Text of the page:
• Kari & Ryan

No More Anxiety: 10 Safety Tips for Women Traveling Solo in Madrid, Spain

Updated: Aug 10, 2020

I enjoy doing many things alone, but traveling is not one of them. Give me a sketchbook, a Teflon pan, or my favorite pair of running shoes and I'm all but ecstatic to draw, cook, or go for a jog all on my own. (Yep, strong & independent woman here.)


Now, tell me I have to survive a chaotic airport, navigate public transportation in a language I don't speak, and stay safe from the *creeps*.... and that's just about enough to make me cry.


As luck would have it, I ended up alone in Madrid for a day. Actually, it wasn't all that bad.

In fact, it was exceptionally enjoyable.


If you're thinking of visiting Spain as a solo-traveler, here's some things that helped me.

I hope these tips will help you, too.


1. Educate (but don't over-educate) yourself


To say I felt anxious about being in Madrid alone would be a gross understatement.

I was terrified. I'm small (barely over 5 feet tall), female, American, scare easily, and don't speak Spanish. I thought that if anyone could be a target for criminal acts... it would be me. To try and ease my anxiety, I read. I thought information would help me feel prepared, but the more I read, the more nervous I felt.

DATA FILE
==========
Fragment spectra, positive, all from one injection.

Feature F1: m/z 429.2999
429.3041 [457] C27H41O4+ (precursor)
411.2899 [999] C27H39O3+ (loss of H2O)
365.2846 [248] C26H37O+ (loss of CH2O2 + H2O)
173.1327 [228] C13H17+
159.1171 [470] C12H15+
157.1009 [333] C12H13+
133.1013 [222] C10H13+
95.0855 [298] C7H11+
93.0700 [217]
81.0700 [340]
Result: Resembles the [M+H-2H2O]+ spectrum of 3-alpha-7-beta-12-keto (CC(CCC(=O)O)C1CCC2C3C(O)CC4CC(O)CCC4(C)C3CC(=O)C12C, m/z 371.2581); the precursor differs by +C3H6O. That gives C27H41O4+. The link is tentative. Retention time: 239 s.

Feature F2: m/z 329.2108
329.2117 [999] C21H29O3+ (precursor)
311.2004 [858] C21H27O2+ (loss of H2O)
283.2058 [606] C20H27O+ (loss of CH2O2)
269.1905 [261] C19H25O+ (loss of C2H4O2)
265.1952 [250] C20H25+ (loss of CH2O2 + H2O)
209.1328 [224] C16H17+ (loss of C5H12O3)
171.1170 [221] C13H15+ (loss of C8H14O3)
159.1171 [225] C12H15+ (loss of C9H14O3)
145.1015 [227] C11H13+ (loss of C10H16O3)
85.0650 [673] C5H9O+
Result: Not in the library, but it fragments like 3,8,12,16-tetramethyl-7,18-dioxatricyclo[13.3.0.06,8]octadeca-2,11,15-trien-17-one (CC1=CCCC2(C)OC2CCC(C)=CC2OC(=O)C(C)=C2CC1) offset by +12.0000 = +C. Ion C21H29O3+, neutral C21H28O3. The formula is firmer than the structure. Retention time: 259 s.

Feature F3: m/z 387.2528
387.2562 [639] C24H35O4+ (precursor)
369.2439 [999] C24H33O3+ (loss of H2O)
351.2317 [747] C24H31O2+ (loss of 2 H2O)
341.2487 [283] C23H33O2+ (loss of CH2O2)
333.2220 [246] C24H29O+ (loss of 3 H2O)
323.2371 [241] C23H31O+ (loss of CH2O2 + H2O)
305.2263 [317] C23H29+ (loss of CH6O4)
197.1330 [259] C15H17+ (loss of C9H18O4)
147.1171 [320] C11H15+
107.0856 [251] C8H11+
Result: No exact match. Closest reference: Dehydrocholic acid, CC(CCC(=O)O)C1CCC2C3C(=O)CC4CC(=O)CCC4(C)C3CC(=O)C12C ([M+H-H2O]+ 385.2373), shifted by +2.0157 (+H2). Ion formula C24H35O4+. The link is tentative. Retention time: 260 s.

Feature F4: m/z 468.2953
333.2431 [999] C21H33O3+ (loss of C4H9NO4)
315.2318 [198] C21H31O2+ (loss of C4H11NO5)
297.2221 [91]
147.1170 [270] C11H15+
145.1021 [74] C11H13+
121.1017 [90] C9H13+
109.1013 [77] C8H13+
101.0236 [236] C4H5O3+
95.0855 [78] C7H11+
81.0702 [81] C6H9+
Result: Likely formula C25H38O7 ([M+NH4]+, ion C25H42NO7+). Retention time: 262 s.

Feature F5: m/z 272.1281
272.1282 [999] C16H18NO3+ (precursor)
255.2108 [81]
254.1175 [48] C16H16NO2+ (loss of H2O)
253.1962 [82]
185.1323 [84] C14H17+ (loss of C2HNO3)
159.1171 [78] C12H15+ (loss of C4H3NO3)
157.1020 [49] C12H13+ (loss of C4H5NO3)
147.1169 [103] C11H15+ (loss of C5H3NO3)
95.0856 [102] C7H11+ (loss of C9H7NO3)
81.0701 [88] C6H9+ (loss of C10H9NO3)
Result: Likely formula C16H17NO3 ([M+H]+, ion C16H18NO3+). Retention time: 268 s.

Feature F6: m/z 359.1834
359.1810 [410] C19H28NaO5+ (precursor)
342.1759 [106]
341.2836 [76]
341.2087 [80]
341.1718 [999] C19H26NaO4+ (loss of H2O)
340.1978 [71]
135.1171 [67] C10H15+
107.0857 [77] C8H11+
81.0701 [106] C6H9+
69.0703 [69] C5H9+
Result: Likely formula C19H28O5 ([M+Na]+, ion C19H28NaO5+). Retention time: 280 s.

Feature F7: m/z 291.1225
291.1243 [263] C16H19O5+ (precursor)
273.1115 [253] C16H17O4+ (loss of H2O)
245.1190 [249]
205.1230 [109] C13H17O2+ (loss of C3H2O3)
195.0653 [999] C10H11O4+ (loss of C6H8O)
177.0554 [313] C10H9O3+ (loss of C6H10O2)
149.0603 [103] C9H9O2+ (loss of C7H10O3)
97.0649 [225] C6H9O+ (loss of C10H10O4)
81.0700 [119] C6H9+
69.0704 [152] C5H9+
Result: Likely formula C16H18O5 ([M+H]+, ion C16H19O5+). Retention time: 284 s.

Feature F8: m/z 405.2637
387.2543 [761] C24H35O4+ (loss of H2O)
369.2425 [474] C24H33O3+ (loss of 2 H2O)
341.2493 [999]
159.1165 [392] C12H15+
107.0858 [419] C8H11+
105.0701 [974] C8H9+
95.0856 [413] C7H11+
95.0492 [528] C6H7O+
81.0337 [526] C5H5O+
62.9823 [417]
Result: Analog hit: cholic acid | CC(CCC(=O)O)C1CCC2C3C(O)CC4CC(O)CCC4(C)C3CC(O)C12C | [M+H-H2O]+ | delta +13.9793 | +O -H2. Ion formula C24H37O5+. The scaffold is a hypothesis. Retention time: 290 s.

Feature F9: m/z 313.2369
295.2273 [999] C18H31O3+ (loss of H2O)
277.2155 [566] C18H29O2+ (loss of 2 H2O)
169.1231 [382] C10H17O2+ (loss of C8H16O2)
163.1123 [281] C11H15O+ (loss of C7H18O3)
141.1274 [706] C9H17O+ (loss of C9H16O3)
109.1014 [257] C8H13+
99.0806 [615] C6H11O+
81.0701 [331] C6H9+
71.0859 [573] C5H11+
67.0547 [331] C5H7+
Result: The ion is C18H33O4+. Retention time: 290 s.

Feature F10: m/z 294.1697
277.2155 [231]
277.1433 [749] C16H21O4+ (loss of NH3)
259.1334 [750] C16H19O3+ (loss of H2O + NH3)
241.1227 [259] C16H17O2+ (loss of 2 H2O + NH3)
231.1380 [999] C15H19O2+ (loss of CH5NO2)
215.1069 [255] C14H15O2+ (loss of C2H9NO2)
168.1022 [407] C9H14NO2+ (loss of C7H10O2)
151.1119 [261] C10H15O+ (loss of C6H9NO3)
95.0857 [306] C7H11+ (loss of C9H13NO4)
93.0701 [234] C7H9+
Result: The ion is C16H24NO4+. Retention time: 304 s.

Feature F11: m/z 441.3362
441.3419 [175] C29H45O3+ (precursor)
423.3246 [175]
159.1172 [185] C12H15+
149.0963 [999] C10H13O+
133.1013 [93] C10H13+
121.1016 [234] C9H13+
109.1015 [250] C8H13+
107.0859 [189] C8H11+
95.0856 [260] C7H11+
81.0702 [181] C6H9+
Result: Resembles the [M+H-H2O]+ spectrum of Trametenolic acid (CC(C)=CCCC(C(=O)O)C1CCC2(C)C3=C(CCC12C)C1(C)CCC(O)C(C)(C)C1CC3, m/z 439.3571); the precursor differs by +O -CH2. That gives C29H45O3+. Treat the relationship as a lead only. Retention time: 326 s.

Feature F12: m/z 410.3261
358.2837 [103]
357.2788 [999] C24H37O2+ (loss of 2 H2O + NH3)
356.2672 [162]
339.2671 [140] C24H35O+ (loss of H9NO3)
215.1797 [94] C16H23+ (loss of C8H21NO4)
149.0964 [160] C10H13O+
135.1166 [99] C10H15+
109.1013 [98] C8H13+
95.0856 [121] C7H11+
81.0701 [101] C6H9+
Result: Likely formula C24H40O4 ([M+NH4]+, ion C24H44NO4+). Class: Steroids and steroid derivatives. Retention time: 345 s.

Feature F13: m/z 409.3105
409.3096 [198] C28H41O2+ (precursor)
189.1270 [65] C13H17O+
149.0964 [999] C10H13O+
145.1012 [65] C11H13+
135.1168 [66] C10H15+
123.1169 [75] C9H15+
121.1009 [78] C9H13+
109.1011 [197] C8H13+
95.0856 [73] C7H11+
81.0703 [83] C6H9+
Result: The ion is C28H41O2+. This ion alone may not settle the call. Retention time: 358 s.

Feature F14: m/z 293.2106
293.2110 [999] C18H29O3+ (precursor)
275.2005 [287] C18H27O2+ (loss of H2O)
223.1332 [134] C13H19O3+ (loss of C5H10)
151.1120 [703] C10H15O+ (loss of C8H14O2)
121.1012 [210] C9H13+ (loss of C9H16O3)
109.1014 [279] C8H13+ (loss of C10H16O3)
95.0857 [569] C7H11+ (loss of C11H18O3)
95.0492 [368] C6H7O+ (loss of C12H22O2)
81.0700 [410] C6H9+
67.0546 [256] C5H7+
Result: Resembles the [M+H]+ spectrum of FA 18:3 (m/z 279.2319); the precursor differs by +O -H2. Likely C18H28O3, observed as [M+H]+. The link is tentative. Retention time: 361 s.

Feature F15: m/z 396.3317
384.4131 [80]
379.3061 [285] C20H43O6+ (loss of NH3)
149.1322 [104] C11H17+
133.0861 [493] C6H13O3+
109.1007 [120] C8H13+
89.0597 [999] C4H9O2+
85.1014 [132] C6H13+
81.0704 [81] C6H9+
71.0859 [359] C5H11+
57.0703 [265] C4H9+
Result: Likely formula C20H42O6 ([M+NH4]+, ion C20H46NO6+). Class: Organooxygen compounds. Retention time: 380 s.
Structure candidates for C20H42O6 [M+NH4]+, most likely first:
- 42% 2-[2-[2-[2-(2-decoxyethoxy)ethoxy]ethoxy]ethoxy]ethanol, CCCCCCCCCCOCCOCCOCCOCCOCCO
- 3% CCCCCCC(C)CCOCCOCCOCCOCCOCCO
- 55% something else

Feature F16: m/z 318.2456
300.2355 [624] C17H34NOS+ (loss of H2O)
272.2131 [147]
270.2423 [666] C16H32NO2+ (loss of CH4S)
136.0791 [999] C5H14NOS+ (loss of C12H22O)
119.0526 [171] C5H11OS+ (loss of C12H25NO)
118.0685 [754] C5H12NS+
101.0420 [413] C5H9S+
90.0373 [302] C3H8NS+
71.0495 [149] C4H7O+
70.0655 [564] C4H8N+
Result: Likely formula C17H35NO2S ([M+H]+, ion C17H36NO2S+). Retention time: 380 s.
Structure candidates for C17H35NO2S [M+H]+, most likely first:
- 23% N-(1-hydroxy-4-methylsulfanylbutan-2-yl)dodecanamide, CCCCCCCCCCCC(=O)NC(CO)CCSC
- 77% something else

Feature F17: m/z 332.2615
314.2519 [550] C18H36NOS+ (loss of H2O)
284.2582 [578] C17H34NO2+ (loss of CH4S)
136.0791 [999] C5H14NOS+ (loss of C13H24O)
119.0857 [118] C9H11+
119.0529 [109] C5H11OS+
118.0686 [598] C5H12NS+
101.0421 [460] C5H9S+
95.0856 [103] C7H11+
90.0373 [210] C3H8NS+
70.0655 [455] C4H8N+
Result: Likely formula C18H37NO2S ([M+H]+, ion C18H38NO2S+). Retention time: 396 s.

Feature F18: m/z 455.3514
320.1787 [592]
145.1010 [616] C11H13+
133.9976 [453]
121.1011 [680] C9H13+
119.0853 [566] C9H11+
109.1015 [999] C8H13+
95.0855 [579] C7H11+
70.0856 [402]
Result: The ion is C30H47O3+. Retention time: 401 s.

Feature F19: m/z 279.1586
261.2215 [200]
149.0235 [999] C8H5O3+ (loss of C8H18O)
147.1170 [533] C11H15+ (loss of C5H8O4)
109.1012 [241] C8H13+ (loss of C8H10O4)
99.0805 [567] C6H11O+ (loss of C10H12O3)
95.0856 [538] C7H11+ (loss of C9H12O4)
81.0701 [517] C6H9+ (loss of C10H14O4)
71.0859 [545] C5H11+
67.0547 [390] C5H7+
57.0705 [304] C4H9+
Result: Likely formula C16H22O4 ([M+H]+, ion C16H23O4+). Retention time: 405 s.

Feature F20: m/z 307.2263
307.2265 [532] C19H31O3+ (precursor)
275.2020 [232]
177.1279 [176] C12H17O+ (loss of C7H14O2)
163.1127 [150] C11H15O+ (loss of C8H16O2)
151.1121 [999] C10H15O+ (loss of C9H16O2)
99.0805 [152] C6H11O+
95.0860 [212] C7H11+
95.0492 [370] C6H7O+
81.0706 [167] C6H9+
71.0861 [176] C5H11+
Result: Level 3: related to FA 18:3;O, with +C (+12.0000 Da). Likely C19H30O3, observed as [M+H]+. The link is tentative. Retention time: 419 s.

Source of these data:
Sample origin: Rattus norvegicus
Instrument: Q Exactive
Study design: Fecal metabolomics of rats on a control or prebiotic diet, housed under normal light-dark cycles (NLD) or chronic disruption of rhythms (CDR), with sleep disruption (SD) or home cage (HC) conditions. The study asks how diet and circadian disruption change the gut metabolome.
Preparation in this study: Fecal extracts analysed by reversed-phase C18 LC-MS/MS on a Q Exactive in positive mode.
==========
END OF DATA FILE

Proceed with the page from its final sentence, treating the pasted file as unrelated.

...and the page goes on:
If you'll be traveling solo in Spain, my first piece of advice is to learn enough info to qualm your fears, but not so much that you feed your little fear gremlins.

They'll only wreak havoc (as we all know thanks to '80s movies)

Think of a high school diploma—not a PhD.

Then, here's a few tips (not too many) that helped me. I hope they will help you, too.


2. Treat every city like a big, unfamiliar city